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Your Digital Self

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technology

Die nächste Phase von Your Digital Self

Die nächste Phase von Your Digital Self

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Liebe Your Digital Self-Gemeinschaft,

wir freuen uns, Euch die nächste Phase von Your Digital Self vorstellen zu können!

Table of Contents

Was geschah nach “Your Digital Profile”?

“Your Digital Profile” hat uns einen einzigartigen Einblick verschafft. Ja, wir alle haben erfahren, welche Daten Deutschlands größtes Datenanreicherungsunternehmen über uns und über mehr als 70 Millionen Einwohner:innen sammelt, aber wir haben noch etwas anderes erfahren, das unsere Sicht auf den Zustand der persönlichen Daten weltweit dramatisch verändert hat.

Wir erreichten unser Ziel und sammelten 10.000 € für “Your Digital Profile”, und viele Unterstützer:innen fügten ihrer Zusage noch beträchtliche Spenden hinzu – die Leute interessierten sich!

Und dann geschah etwas Interessantes: Weniger als die Hälfte der Unterstützer:innen ging online, um den Prozess abzuschließen, und von diesen meldete sich wiederum nur die Hälfte überhaupt an, um sich ihre Auswertung  anzusehen.

Wir mussten ein wenig darüber nachdenken, aber langsam zeichnete sich ein Bild ab, das wir überall um uns herum bestätigt sahen: Wir machen uns Gedanken über das Thema “personenbezogene Daten” und erkennen , dass etwas nicht stimmt, aber wir persönlich ergreifen keine Maßnahmen, um unser Online-Verhalten zu ändern.

Warum erkennen wir, dass es nicht richtig läuft, machen aber weiter, ohne etwas zu ändern?

Diese Frage hat uns nicht mehr losgelassen, weil wir immer wieder feststellen mussten, dass sie grundsätzlich  Veränderungen überall im Wege steht.

Projekte, die versuchen, die Bedingungen für Verbraucher:innen und ihre Daten besser zu machen, neigen zum Scheitern; erstaunliche technische Bemühungen und Forschungen haben es schwer, die Aufmerksamkeit der Öffentlichkeit zu erregen, und dennoch fühlt es sich so an, als würdejede zweite Hollywood-Produktion Witze über “Technologieunternehmen besitzen all unsere Daten” machen, was immer wieder zu mehr als nur einer kleinen Anzahl von Likes auf Facebook führt.

Die Ergebnisse, die wir gefunden haben, sind konfrontativ und hart zu hören. Aber bleib’  uns treu, wir haben einen Plan.

Zuerst der einfache Teil: Wir sind bequem

Das Internet bietet uns eine Reihe von Annehmlichkeiten. Schnelle Kommunikation mit unseren Freunden, ablenkende Bilder, einfache Navigation oder eine simple Möglichkeit, Tickets zu kaufen. Wir wissen, dass diese Dinge mit den Daten verknüpft sind, die wir im Austausch für diese Annehmlichkeiten zur Verfügung stellen. Wir ahnen oder wissen sogar, dass das Geschäft nicht fair ist, aber wir wollen unseren Komfort nicht aufgeben, also graben wir nicht zu tief. Und warum sollten wir auch?!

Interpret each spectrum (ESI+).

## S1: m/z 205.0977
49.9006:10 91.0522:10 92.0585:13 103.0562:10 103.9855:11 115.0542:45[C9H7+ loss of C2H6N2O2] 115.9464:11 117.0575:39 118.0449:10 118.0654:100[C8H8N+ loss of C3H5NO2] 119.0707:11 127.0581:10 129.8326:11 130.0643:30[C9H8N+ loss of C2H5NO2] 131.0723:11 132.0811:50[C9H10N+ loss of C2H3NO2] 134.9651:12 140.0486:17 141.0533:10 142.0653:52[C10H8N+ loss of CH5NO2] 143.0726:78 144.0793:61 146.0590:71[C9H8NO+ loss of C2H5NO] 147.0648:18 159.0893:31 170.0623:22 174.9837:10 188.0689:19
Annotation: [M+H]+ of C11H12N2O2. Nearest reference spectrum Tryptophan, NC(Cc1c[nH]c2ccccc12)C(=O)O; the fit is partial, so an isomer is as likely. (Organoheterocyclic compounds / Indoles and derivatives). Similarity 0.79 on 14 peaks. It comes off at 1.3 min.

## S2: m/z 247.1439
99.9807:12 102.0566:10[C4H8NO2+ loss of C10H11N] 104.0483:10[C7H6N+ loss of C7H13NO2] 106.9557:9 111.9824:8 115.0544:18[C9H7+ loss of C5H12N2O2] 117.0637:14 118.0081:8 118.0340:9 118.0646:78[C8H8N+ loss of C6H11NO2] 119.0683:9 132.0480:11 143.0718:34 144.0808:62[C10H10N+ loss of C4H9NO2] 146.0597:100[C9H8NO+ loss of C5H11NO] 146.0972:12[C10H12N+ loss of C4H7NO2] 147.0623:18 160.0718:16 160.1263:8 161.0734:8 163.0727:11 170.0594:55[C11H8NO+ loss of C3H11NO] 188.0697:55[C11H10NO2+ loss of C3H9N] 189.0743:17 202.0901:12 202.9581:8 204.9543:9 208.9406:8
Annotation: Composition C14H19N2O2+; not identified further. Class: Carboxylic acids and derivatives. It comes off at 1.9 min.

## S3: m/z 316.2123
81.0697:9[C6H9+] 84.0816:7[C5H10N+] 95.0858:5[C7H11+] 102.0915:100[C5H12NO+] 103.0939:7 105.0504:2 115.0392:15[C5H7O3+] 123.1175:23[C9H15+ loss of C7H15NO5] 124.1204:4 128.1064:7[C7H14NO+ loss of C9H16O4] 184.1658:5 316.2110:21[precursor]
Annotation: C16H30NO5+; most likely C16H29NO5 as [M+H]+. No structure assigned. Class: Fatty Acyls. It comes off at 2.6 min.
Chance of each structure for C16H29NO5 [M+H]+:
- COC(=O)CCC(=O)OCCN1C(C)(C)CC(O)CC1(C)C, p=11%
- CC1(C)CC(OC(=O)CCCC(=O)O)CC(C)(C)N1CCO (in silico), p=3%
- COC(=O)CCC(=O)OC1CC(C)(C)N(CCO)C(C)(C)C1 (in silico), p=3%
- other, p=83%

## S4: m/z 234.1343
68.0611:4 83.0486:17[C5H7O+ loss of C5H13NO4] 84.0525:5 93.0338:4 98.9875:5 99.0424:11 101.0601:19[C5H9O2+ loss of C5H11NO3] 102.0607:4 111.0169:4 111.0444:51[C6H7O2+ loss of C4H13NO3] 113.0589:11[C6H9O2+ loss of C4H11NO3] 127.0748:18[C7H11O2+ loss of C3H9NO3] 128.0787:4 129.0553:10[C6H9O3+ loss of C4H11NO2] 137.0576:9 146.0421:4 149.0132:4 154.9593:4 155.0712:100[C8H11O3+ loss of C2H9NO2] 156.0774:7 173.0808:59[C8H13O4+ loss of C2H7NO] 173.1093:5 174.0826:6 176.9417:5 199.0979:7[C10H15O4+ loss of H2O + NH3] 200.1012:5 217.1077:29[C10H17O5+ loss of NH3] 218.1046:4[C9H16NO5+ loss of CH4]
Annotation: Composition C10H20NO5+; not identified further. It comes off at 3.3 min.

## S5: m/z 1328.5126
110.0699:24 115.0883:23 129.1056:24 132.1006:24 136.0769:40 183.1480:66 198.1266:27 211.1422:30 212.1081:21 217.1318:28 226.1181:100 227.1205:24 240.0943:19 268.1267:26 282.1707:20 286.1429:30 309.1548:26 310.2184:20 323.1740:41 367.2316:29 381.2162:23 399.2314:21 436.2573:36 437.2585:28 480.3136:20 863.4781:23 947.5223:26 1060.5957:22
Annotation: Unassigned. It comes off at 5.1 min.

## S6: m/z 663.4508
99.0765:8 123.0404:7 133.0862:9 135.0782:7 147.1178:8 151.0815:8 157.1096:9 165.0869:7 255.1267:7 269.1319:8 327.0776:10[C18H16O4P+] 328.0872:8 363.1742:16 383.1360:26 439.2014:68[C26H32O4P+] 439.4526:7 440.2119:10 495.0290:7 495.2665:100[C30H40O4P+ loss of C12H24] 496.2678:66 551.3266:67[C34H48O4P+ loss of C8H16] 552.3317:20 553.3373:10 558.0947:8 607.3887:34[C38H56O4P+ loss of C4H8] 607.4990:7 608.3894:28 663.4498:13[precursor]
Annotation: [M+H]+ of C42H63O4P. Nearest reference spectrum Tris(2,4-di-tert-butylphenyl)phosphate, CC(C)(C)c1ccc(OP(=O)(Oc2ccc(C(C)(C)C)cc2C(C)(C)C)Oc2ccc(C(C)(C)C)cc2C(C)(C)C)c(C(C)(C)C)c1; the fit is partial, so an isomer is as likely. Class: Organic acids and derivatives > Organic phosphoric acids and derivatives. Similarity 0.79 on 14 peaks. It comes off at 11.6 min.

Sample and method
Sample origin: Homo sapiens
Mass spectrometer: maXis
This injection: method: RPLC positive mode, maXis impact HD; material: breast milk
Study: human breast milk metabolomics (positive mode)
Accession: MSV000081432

Zweitens: Das Problem ist zu groß

Das Internet ist zwar ein täglicher Begleiter, aber wie es tatsächlich funktioniert, ist für die meisten Menschen ein Rätsel. Was wir wissen, ist, dass Teile davon von Unternehmen und Institutionen mit beeindruckendem Reichtum und Einfluss kontrolliert werden. Diese Unternehmen machen es uns zwar leicht, das Internet zu nutzen, aber sie diktieren auch, was wir sehen, hören oder lesen. Es scheint, dass sich sehr viel ändern muss, damit wir die Autonomie über unsere digitale Identität erlangen können!

Es ist verständlich, dass man sich angesichts dieser Umstände machtlos fühlt.

Drittens: Wir sind verletzt und haben das Vertrauen verloren

Unser digitales Selbst befindet sich in einer Beziehung, in der wir das Gefühl haben, dass etwas nicht stimmt, aber wir wissen nicht, wie wir da herauskommen können. Wir wissen, dass wir nicht sicher sind: Wir sind oft genug mit den Schlagzeilen über Millionen von geleakten Konten und Profilen konfrontiert worden. Wir wissen um die Gefahren des Datendiebstahls. Man hat uns von Micro-Targeting und Massenmanipulationen erzählt und wir sind jedes Mal schockiert über die Dokumentationen.

Und während ich dies schreibe, verabrede ich mich mit meinen Freunden zu einem Treffen über einen gemeinsamen Messenger-Dienst, von dem ich weiß, dass er nicht sicher ist.

Ich überlasse es Dir, darüber nachzudenken und zu entscheiden, wie viel davon auf Dich persönlich zutrifft. Von nun an geht es aufwärts: Wir suchen schließlich nach Lösungen!

Digitale Würde

“Der Wert unserer digitalen Identitäten ist weitaus größer als das Geld, das damit verdient wird”.

Jetzt, wo das Internet in unserem täglichen Leben so alltäglich ist, müssen wir erkennen, dass die Online-Welt genauso Teil unserer Lebenserfahrung ist wie die analoge Welt. Daraus ergeben sich zwei sehr wichtige Konsequenzen, die wir ziehen müssen: